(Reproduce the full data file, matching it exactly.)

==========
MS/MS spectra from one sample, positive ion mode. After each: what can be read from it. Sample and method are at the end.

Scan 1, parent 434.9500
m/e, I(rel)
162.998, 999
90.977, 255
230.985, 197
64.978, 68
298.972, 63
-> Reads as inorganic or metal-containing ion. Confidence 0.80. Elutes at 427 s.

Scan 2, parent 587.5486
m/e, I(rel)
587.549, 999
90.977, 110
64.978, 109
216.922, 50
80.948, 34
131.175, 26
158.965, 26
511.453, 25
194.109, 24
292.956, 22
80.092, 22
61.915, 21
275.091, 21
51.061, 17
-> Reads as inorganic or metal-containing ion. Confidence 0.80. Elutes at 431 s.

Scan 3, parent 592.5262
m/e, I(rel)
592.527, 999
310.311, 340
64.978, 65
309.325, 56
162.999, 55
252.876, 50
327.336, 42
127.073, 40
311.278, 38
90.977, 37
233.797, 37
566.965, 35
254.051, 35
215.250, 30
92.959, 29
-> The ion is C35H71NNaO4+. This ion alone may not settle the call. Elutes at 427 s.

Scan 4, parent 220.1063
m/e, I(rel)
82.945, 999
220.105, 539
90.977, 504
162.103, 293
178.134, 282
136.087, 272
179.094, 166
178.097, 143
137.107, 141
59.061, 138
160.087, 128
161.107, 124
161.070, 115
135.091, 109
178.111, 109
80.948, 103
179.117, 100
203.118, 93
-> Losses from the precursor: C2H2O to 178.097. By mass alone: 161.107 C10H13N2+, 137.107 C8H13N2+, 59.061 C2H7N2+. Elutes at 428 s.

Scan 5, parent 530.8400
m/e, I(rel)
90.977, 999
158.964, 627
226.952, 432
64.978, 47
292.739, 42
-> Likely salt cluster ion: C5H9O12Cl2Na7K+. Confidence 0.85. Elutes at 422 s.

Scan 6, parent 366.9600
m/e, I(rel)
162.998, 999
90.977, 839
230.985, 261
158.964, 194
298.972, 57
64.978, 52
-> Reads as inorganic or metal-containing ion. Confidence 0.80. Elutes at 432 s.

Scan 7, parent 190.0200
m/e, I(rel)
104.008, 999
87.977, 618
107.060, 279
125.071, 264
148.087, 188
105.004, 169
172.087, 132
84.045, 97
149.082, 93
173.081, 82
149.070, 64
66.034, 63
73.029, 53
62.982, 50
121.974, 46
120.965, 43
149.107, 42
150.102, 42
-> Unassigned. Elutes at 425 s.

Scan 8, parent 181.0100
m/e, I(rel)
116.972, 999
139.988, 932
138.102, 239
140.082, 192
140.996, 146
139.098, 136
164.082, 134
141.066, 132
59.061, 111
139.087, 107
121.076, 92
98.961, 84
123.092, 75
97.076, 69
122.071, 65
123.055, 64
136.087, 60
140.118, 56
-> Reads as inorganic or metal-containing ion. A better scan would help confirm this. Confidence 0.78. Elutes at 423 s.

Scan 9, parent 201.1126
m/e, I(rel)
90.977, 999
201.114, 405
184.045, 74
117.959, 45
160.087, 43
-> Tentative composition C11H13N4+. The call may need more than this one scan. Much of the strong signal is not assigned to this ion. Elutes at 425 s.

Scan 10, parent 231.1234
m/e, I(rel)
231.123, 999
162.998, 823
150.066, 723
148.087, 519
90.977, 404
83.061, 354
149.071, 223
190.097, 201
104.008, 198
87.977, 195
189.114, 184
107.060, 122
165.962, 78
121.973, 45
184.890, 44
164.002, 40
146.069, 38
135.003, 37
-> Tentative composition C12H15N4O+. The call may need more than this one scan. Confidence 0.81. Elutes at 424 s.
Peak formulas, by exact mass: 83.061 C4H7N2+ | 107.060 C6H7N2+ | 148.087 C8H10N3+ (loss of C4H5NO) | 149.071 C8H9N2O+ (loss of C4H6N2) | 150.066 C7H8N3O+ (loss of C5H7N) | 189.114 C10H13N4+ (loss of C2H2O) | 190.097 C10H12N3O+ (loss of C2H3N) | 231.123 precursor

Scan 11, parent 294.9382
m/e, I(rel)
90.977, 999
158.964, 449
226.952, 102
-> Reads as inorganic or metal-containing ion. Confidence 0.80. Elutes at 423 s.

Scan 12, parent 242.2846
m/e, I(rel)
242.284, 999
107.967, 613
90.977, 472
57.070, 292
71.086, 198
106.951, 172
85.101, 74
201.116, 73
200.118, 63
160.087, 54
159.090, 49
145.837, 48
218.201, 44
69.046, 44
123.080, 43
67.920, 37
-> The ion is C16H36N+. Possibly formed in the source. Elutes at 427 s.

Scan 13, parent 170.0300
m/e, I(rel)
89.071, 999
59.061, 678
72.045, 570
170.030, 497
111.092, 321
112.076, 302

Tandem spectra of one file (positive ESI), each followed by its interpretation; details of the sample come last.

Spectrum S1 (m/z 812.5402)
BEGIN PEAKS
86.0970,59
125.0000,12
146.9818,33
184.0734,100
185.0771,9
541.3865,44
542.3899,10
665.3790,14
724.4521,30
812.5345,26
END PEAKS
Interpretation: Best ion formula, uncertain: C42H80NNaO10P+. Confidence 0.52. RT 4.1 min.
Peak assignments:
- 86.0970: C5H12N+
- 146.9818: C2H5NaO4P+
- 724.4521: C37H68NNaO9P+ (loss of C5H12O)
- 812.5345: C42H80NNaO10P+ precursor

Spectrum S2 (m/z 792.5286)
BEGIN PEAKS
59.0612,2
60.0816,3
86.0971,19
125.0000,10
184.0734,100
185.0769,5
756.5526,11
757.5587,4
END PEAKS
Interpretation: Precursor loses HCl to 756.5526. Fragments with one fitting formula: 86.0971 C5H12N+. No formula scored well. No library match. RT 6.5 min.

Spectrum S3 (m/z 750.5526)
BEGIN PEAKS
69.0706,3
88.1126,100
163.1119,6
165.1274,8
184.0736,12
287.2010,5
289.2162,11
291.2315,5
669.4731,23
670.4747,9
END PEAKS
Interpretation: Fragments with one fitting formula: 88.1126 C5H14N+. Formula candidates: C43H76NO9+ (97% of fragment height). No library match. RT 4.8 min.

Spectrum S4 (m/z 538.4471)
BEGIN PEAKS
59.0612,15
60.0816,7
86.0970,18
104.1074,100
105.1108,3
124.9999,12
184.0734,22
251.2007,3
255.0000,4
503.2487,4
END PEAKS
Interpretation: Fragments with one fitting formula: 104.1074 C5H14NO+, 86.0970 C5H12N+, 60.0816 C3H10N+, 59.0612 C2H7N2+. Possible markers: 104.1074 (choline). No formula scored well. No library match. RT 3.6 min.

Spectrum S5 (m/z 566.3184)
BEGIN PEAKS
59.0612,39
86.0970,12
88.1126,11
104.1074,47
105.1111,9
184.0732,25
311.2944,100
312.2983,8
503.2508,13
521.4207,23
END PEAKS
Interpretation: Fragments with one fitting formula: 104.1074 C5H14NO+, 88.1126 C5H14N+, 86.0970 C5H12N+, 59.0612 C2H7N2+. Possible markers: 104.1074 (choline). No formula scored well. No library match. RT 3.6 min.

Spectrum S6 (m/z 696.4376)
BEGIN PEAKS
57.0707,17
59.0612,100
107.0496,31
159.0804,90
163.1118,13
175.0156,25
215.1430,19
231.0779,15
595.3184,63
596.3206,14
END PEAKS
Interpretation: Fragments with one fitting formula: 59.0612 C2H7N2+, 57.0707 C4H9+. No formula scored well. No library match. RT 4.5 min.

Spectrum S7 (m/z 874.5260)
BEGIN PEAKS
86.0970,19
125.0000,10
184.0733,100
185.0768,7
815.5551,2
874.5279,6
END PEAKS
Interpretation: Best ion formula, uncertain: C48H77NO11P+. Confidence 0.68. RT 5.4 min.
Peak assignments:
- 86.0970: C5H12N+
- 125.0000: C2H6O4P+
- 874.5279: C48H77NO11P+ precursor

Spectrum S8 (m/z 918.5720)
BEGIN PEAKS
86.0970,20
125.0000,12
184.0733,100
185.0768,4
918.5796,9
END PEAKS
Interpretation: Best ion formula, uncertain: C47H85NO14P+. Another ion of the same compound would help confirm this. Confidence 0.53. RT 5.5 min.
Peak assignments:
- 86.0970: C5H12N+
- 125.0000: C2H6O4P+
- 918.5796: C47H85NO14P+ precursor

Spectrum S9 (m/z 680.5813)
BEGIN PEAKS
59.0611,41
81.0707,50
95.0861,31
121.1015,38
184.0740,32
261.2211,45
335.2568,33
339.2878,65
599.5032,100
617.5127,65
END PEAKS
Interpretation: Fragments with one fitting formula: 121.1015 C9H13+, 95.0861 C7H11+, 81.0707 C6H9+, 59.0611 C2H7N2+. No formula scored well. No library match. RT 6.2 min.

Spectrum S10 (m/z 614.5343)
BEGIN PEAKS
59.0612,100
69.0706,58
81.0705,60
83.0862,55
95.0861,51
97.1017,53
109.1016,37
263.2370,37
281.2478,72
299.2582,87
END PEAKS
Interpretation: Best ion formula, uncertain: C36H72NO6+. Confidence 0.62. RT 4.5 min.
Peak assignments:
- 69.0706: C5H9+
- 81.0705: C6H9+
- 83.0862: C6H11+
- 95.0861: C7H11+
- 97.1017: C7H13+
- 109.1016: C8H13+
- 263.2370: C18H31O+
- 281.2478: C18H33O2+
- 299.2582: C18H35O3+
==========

MS/MS spectra from one sample, positive ion mode. After each: what can be read from it. Sample and method are at the end.

Scan 1, parent 434.9500
m/e, I(rel)
162.998, 999
90.977, 255
230.985, 197
64.978, 68
298.972, 63
-> Reads as inorganic or metal-containing ion. Confidence 0.80. Elutes at 427 s.

Scan 2, parent 587.5486
m/e, I(rel)
587.549, 999
90.977, 110
64.978, 109
216.922, 50
80.948, 34
131.175, 26
158.965, 26
511.453, 25
194.109, 24
292.956, 22
80.092, 22
61.915, 21
275.091, 21
51.061, 17
-> Reads as inorganic or metal-containing ion. Confidence 0.80. Elutes at 431 s.

Scan 3, parent 592.5262
m/e, I(rel)
592.527, 999
310.311, 340
64.978, 65
309.325, 56
162.999, 55
252.876, 50
327.336, 42
127.073, 40
311.278, 38
90.977, 37
233.797, 37
566.965, 35
254.051, 35
215.250, 30
92.959, 29
-> The ion is C35H71NNaO4+. This ion alone may not settle the call. Elutes at 427 s.

Scan 4, parent 220.1063
m/e, I(rel)
82.945, 999
220.105, 539
90.977, 504
162.103, 293
178.134, 282
136.087, 272
179.094, 166
178.097, 143
137.107, 141
59.061, 138
160.087, 128
161.107, 124
161.070, 115
135.091, 109
178.111, 109
80.948, 103
179.117, 100
203.118, 93
-> Losses from the precursor: C2H2O to 178.097. By mass alone: 161.107 C10H13N2+, 137.107 C8H13N2+, 59.061 C2H7N2+. Elutes at 428 s.

Scan 5, parent 530.8400
m/e, I(rel)
90.977, 999
158.964, 627
226.952, 432
64.978, 47
292.739, 42
-> Likely salt cluster ion: C5H9O12Cl2Na7K+. Confidence 0.85. Elutes at 422 s.

Scan 6, parent 366.9600
m/e, I(rel)
162.998, 999
90.977, 839
230.985, 261
158.964, 194
298.972, 57
64.978, 52
-> Reads as inorganic or metal-containing ion. Confidence 0.80. Elutes at 432 s.

Scan 7, parent 190.0200
m/e, I(rel)
104.008, 999
87.977, 618
107.060, 279
125.071, 264
148.087, 188
105.004, 169
172.087, 132
84.045, 97
149.082, 93
173.081, 82
149.070, 64
66.034, 63
73.029, 53
62.982, 50
121.974, 46
120.965, 43
149.107, 42
150.102, 42
-> Unassigned. Elutes at 425 s.

Scan 8, parent 181.0100
m/e, I(rel)
116.972, 999
139.988, 932
138.102, 239
140.082, 192
140.996, 146
139.098, 136
164.082, 134
141.066, 132
59.061, 111
139.087, 107
121.076, 92
98.961, 84
123.092, 75
97.076, 69
122.071, 65
123.055, 64
136.087, 60
140.118, 56
-> Reads as inorganic or metal-containing ion. A better scan would help confirm this. Confidence 0.78. Elutes at 423 s.

Scan 9, parent 201.1126
m/e, I(rel)
90.977, 999
201.114, 405
184.045, 74
117.959, 45
160.087, 43
-> Tentative composition C11H13N4+. The call may need more than this one scan. Much of the strong signal is not assigned to this ion. Elutes at 425 s.

Scan 10, parent 231.1234
m/e, I(rel)
231.123, 999
162.998, 823
150.066, 723
148.087, 519
90.977, 404
83.061, 354
149.071, 223
190.097, 201
104.008, 198
87.977, 195
189.114, 184
107.060, 122
165.962, 78
121.973, 45
184.890, 44
164.002, 40
146.069, 38
135.003, 37
-> Tentative composition C12H15N4O+. The call may need more than this one scan. Confidence 0.81. Elutes at 424 s.
Peak formulas, by exact mass: 83.061 C4H7N2+ | 107.060 C6H7N2+ | 148.087 C8H10N3+ (loss of C4H5NO) | 149.071 C8H9N2O+ (loss of C4H6N2) | 150.066 C7H8N3O+ (loss of C5H7N) | 189.114 C10H13N4+ (loss of C2H2O) | 190.097 C10H12N3O+ (loss of C2H3N) | 231.123 precursor

Scan 11, parent 294.9382
m/e, I(rel)
90.977, 999
158.964, 449
226.952, 102
-> Reads as inorganic or metal-containing ion. Confidence 0.80. Elutes at 423 s.

Scan 12, parent 242.2846
m/e, I(rel)
242.284, 999
107.967, 613
90.977, 472
57.070, 292
71.086, 198
106.951, 172
85.101, 74
201.116, 73
200.118, 63
160.087, 54
159.090, 49
145.837, 48
218.201, 44
69.046, 44
123.080, 43
67.920, 37
-> The ion is C16H36N+. Possibly formed in the source. Elutes at 427 s.

Scan 13, parent 170.0300
m/e, I(rel)
89.071, 999
59.061, 678
72.045, 570
170.030, 497
111.092, 321
112.076, 302

Tandem spectra of one file (positive ESI), each followed by its interpretation; details of the sample come last.

Spectrum S1 (m/z 812.5402)
BEGIN PEAKS
86.0970,59
125.0000,12
146.9818,33
184.0734,100
185.0771,9
541.3865,44
542.3899,10
665.3790,14
724.4521,30
812.5345,26
END PEAKS
Interpretation: Best ion formula, uncertain: C42H80NNaO10P+. Confidence 0.52. RT 4.1 min.
Peak assignments:
- 86.0970: C5H12N+
- 146.9818: C2H5NaO4P+
- 724.4521: C37H68NNaO9P+ (loss of C5H12O)
- 812.5345: C42H80NNaO10P+ precursor

Spectrum S2 (m/z 792.5286)
BEGIN PEAKS
59.0612,2
60.0816,3
86.0971,19
125.0000,10
184.0734,100
185.0769,5
756.5526,11
757.5587,4
END PEAKS
Interpretation: Precursor loses HCl to 756.5526. Fragments with one fitting formula: 86.0971 C5H12N+. No formula scored well. No library match. RT 6.5 min.

Spectrum S3 (m/z 750.5526)
BEGIN PEAKS
69.0706,3
88.1126,100
163.1119,6
165.1274,8
184.0736,12
287.2010,5
289.2162,11
291.2315,5
669.4731,23
670.4747,9
END PEAKS
Interpretation: Fragments with one fitting formula: 88.1126 C5H14N+. Formula candidates: C43H76NO9+ (97% of fragment height). No library match. RT 4.8 min.

Spectrum S4 (m/z 538.4471)
BEGIN PEAKS
59.0612,15
60.0816,7
86.0970,18
104.1074,100
105.1108,3
124.9999,12
184.0734,22
251.2007,3
255.0000,4
503.2487,4
END PEAKS
Interpretation: Fragments with one fitting formula: 104.1074 C5H14NO+, 86.0970 C5H12N+, 60.0816 C3H10N+, 59.0612 C2H7N2+. Possible markers: 104.1074 (choline). No formula scored well. No library match. RT 3.6 min.

Spectrum S5 (m/z 566.3184)
BEGIN PEAKS
59.0612,39
86.0970,12
88.1126,11
104.1074,47
105.1111,9
184.0732,25
311.2944,100
312.2983,8
503.2508,13
521.4207,23
END PEAKS
Interpretation: Fragments with one fitting formula: 104.1074 C5H14NO+, 88.1126 C5H14N+, 86.0970 C5H12N+, 59.0612 C2H7N2+. Possible markers: 104.1074 (choline). No formula scored well. No library match. RT 3.6 min.

Spectrum S6 (m/z 696.4376)
BEGIN PEAKS
57.0707,17
59.0612,100
107.0496,31
159.0804,90
163.1118,13
175.0156,25
215.1430,19
231.0779,15
595.3184,63
596.3206,14
END PEAKS
Interpretation: Fragments with one fitting formula: 59.0612 C2H7N2+, 57.0707 C4H9+. No formula scored well. No library match. RT 4.5 min.

Spectrum S7 (m/z 874.5260)
BEGIN PEAKS
86.0970,19
125.0000,10
184.0733,100
185.0768,7
815.5551,2
874.5279,6
END PEAKS
Interpretation: Best ion formula, uncertain: C48H77NO11P+. Confidence 0.68. RT 5.4 min.
Peak assignments:
- 86.0970: C5H12N+
- 125.0000: C2H6O4P+
- 874.5279: C48H77NO11P+ precursor

Spectrum S8 (m/z 918.5720)
BEGIN PEAKS
86.0970,20
125.0000,12
184.0733,100
185.0768,4
918.5796,9
END PEAKS
Interpretation: Best ion formula, uncertain: C47H85NO14P+. Another ion of the same compound would help confirm this. Confidence 0.53. RT 5.5 min.
Peak assignments:
- 86.0970: C5H12N+
- 125.0000: C2H6O4P+
- 918.5796: C47H85NO14P+ precursor

Spectrum S9 (m/z 680.5813)
BEGIN PEAKS
59.0611,41
81.0707,50
95.0861,31
121.1015,38
184.0740,32
261.2211,45
335.2568,33
339.2878,65
599.5032,100
617.5127,65
END PEAKS
Interpretation: Fragments with one fitting formula: 121.1015 C9H13+, 95.0861 C7H11+, 81.0707 C6H9+, 59.0611 C2H7N2+. No formula scored well. No library match. RT 6.2 min.

Spectrum S10 (m/z 614.5343)
BEGIN PEAKS
59.0612,100
69.0706,58
81.0705,60
83.0862,55
95.0861,51
97.1017,53
109.1016,37
263.2370,37
281.2478,72
299.2582,87
END PEAKS
Interpretation: Best ion formula, uncertain: C36H72NO6+. Confidence 0.62. RT 4.5 min.
Peak assignments:
- 69.0706: C5H9+
- 81.0705: C6H9+
- 83.0862: C6H11+
- 95.0861: C7H11+
- 97.1017: C7H13+
- 109.1016: C8H13+
- 263.2370: C18H31O+
- 281.2478: C18H33O2+
- 299.2582: C18H35O3+